Student Critic Grace Hall reviews Maudie (Aisling Walsh, Canada/Ireland, 2016)
More than Maudie
A film project thirteen years in the making, Aisling Walsh’s Maudie pays patient tribute to the career of a deceased Canadian folk artist born in 1903. Advancing from the 1940s in rural Nova Scotia, it follows Maud Lewis’ (Sally Hawkins) transformation from a live-in housekeeper to a painter of national intrigue. While her mobility and confidence levels were shaken by chronic arthritis and family trauma, her kooky sense of ambition assured her success. Beyond the simple joys of art, the film explores the volatile love of Maud’s employer-turned-husband Everett Lewis (Ethan Hawke) and the mourning of a long lost daughter. Between fading health and growing creativity, she is remembered as a fiery character whose life struck a unique happy medium.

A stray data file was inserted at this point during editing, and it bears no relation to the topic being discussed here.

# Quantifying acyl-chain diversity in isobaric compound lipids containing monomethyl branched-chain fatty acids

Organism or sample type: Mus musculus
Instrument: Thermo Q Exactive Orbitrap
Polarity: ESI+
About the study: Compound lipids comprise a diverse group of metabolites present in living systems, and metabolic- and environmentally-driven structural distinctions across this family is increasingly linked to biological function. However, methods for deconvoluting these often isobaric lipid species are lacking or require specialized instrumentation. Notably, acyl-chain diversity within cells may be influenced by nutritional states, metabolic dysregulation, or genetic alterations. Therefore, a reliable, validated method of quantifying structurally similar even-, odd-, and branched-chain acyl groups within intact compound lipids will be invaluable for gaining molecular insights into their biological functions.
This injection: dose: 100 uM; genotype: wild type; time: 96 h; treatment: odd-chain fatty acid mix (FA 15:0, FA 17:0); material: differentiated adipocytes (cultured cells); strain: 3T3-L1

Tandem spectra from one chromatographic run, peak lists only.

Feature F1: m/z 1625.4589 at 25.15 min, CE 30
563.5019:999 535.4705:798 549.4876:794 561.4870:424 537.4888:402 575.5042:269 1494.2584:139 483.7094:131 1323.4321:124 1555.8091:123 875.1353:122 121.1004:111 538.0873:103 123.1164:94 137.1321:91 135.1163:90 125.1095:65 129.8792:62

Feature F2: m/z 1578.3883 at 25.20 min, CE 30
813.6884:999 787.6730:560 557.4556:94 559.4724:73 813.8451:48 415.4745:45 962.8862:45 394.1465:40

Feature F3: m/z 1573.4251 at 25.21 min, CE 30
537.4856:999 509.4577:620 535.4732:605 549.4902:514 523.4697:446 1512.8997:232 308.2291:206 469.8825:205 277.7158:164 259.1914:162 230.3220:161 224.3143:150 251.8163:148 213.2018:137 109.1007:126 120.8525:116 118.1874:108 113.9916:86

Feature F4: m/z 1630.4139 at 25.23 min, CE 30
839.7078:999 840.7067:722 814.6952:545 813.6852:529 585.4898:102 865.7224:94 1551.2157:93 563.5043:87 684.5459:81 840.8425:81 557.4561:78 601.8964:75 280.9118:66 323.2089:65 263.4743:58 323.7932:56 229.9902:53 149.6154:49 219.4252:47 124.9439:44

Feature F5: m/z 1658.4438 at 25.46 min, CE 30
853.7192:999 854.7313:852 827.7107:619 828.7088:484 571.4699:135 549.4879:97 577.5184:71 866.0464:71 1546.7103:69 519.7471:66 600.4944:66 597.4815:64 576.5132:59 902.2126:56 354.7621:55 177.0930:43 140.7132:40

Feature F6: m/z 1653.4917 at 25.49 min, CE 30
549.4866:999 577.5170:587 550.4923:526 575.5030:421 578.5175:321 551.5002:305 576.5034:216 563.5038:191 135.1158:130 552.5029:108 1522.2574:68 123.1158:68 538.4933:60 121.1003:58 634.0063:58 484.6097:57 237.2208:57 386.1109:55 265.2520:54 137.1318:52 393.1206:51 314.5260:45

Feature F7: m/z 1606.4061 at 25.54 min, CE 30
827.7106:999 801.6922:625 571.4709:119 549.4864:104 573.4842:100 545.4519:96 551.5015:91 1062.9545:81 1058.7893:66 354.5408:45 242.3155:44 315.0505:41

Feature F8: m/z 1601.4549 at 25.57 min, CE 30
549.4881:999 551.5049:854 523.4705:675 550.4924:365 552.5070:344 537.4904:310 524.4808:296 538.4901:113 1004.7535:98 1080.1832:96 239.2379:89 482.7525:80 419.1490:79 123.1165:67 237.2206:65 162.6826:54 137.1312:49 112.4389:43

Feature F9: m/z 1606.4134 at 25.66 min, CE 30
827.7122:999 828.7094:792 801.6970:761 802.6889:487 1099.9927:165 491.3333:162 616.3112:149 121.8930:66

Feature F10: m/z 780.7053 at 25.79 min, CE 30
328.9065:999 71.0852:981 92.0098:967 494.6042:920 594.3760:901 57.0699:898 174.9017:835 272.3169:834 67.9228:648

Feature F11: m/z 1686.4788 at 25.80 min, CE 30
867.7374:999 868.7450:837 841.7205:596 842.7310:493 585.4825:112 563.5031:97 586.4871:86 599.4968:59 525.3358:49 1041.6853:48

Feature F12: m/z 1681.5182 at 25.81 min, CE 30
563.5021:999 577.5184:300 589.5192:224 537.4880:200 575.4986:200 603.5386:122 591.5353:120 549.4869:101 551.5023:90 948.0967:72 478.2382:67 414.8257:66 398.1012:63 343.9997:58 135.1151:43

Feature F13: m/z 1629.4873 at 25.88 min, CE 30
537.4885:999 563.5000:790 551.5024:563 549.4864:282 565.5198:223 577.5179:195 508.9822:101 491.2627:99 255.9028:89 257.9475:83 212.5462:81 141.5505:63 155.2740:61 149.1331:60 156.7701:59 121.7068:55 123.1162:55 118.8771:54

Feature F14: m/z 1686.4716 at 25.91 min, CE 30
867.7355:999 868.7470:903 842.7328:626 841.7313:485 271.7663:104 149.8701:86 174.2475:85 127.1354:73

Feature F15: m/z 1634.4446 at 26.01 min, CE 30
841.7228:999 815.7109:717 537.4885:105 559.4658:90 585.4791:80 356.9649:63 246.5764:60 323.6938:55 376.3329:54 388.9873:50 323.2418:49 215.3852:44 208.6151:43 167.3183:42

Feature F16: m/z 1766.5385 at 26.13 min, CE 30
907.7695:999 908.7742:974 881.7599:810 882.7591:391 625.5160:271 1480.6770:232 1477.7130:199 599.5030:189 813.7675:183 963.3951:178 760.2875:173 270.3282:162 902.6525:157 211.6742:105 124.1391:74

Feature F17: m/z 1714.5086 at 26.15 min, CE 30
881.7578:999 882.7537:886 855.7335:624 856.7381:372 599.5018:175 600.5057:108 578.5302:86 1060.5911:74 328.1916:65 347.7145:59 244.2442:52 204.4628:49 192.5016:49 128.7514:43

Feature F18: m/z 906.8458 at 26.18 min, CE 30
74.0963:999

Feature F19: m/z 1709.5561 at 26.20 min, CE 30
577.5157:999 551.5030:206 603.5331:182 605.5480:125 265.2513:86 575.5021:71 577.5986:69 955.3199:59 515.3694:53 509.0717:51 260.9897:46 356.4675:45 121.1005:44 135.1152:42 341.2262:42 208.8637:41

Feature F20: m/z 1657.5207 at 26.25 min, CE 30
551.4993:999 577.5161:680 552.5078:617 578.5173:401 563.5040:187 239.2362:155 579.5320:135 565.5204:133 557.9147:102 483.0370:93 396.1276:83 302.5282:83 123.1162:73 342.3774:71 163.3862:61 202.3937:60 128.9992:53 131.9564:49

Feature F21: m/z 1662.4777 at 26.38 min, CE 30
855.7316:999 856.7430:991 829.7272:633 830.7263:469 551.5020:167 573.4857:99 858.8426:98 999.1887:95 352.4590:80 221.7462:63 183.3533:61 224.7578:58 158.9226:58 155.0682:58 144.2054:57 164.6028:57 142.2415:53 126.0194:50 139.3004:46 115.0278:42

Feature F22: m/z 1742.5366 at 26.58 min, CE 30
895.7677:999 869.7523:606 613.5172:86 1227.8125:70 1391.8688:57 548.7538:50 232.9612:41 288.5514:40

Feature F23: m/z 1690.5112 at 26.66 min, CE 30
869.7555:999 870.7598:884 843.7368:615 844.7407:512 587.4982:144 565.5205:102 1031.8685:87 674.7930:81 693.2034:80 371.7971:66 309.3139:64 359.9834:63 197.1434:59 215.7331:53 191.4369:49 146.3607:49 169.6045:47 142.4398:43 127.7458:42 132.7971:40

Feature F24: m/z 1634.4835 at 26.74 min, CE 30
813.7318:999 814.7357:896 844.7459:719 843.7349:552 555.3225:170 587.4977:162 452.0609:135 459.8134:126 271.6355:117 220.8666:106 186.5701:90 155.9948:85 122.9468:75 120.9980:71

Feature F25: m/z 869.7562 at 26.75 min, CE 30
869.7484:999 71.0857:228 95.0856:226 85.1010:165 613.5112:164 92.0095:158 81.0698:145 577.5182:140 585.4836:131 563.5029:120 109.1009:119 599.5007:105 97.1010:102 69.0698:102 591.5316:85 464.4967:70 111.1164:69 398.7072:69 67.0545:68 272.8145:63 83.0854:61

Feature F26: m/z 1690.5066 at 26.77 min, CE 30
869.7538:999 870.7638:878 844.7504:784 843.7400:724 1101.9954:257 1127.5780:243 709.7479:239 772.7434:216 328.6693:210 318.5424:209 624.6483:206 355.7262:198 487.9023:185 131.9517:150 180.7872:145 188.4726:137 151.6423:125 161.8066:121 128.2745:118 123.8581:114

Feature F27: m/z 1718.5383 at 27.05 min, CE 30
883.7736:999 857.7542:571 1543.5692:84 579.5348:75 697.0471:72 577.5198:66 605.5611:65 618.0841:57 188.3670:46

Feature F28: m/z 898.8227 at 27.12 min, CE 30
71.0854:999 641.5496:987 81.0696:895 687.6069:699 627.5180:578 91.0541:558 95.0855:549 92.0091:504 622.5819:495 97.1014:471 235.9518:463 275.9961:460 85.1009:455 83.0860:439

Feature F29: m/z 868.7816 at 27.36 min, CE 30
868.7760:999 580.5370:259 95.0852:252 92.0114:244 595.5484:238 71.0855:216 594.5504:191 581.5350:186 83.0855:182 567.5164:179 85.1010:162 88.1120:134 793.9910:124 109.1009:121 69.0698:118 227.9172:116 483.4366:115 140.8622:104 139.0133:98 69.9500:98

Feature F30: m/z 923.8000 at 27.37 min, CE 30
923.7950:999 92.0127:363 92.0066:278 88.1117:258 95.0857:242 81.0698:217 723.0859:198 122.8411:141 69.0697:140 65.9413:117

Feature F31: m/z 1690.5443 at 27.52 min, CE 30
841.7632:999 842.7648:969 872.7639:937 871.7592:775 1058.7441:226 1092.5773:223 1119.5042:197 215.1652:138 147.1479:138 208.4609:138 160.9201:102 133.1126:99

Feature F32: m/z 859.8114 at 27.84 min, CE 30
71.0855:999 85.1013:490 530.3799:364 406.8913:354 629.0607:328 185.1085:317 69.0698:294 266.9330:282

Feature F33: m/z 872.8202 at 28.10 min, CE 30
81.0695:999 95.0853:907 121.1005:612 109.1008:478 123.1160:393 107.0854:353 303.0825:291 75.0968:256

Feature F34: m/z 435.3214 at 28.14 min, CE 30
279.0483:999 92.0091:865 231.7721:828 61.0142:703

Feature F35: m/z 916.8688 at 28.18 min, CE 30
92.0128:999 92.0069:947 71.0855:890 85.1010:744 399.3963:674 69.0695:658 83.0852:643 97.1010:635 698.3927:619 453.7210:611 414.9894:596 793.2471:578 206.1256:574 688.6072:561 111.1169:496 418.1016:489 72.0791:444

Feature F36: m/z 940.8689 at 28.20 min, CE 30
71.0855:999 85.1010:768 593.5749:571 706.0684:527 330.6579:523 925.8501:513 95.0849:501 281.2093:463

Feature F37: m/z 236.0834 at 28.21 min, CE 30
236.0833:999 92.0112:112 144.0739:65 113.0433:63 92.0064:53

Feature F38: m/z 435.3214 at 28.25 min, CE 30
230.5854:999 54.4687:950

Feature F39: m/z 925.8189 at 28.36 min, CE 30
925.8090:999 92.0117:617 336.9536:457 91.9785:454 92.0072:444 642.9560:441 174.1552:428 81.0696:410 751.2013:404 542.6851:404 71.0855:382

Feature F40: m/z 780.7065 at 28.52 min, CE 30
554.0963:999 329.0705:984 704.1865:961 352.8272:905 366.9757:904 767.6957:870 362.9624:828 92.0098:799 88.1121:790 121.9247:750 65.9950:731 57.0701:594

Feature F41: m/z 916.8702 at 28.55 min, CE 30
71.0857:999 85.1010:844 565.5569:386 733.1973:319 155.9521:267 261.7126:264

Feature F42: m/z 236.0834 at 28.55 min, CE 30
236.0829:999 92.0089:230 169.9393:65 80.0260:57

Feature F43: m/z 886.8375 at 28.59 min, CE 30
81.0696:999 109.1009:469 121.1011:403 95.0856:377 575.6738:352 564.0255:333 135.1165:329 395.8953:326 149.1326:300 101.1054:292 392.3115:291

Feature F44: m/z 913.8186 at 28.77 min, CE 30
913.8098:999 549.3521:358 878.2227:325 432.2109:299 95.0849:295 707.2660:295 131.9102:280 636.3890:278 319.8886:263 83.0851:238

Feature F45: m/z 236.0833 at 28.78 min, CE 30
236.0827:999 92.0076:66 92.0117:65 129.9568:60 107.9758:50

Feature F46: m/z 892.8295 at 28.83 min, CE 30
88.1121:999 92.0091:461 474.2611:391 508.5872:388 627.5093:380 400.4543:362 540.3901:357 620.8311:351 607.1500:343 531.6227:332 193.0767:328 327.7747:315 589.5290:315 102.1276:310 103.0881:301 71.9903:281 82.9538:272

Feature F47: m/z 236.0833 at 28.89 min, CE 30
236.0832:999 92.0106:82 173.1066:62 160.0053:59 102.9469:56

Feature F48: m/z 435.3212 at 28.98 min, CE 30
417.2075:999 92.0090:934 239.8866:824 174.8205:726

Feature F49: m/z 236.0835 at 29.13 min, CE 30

Capturing her adoration of nature, the film looks upon seasonal landscapes with gentle, scenic shots and the paint covered fingers which distributed her vision and signature. While the name Maudie sounds affectionate and familiar, the story presents few (if any) examples of it being put to use. Instead, the film records the instances of ridicule and abuse directed towards an alienated painter who always introduced herself by her full name. While capturing a spirit of innocence, its title and content also recalls Maud’s small frame and giddy manners – traits which caused many to doubt her claims to match “the work of five women.”
As a posthumous biopic, Maudie offers a sweet yet exposed portrait that questions the sincerity of a ‘beloved’ reputation in the wake of fame and death. With understated beauty, this film uses a delicate hand and strong will to paint many pictures; from the colourful canvases sold near a weathered outhouse to the humble features of its residing talent.
Grace Hall is 22 and studies Film and Media at Queen Margaret University.